JERUSALEM (AFP) - A court on Monday extended the remand of an Israeli man arrested on suspicion of vandalising a Catholic monastery in a 2012 attack that had shocked the Holy Land's religious and political establishment.
The 22-year-old man, Moshe Orbach, is a resident of Bnei Brak, a city near Tel Aviv with a predominantly ultra-Orthodox population, according to the protocol of the remand extension hearing distributed by the Rishon Letzion Magistrates' Court.
He is suspected of taking part in the September 2012 attack in which the wooden door of the Trappist monastery in Latrun was burnt and "Jesus is a monkey" was scrawled on a wall.
The court extended his remand by four days.
The abbey, 15km west of Jerusalem on the border between Israel and the occupied West Bank hard by the 1949 armistice line, is one of the most famous monastic sites in the Holy Land.
In addition to the anti-Christian graffiti, the words "mutual guarantee" and the names of demolished wildcat outposts were spray-painted on the monastery walls.
This pointed to a "price tag" attack, a euphemism for extremist hate crimes that generally target Arabs.
Initially targeting Palestinians in retaliation for state moves to dismantle unauthorised settler outposts, such attacks have since become broader with racist and xenophobic overtones.
The Latrun incident was condemned by Prime Minister Benjamin Netanyahu, and the Palestinian Authority urged Israel to bring the perpetrators to justice.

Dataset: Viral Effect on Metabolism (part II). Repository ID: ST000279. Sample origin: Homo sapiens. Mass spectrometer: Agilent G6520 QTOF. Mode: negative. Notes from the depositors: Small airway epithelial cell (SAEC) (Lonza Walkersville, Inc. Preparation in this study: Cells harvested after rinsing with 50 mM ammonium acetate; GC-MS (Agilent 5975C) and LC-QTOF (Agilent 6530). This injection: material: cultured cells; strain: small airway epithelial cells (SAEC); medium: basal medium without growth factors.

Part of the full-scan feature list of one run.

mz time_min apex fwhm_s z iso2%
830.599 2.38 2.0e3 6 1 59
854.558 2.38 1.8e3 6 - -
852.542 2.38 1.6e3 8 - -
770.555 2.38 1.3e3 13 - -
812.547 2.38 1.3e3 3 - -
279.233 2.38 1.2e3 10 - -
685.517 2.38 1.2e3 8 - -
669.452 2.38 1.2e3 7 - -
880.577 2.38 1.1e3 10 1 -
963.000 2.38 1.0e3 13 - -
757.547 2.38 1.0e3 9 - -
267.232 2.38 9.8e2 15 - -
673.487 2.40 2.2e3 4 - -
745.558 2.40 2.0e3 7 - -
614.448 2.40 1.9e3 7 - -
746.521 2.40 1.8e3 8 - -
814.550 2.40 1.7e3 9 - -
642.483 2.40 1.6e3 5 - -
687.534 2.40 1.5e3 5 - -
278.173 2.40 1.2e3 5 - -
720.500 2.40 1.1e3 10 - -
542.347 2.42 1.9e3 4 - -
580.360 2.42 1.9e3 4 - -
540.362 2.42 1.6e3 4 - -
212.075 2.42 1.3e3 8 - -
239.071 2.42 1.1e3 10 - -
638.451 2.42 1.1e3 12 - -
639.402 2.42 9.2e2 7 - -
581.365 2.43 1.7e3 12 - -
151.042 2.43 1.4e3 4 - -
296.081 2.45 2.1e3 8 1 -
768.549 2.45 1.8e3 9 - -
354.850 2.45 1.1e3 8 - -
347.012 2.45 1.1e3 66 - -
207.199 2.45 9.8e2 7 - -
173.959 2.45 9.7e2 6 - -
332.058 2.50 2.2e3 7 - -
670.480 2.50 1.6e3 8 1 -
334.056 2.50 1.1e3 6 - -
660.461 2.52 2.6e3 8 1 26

Chief Ashkenazi Rabbi Yona Metzger called it a "heinous crime", and the Assembly of Catholic Ordinaries of the Holy Land urged the authorities to put an end to "this senseless violence" and "ensure a 'teaching of respect' in schools".
Last month, Israeli ministers moved to increase the powers of the security establishment to crack down on the phenomenon, declaring that those involved belonged to an "illegal organisation", and on Monday, Defence Minister Moshe Yaalon ratified the decision.
"This is a severe phenomenon involving indiscriminate acts of violence against Arabs, damaging their property and risking lives, in order to prevent the Israeli government from acting a certain way," he said.
"We must toughen the punishments these outlaws gets, since the results of their actions are disastrous," Mr Yaalon added in remarks relayed by his bureau.
Following a June attack in which 28 cars were vandalised in the Arab-Israeli village of Abu Ghosh near Jerusalem, Education Minister Shai Piron pledged to institutionalise "coexistence meetings" between Israeli Jews and Arabs in the new school year.
At a Sunday get-together of young Jews and Arabs at Abu Ghosh, Mr Piron said such meetings vitally important and "an inseparable part of the educational system's agenda".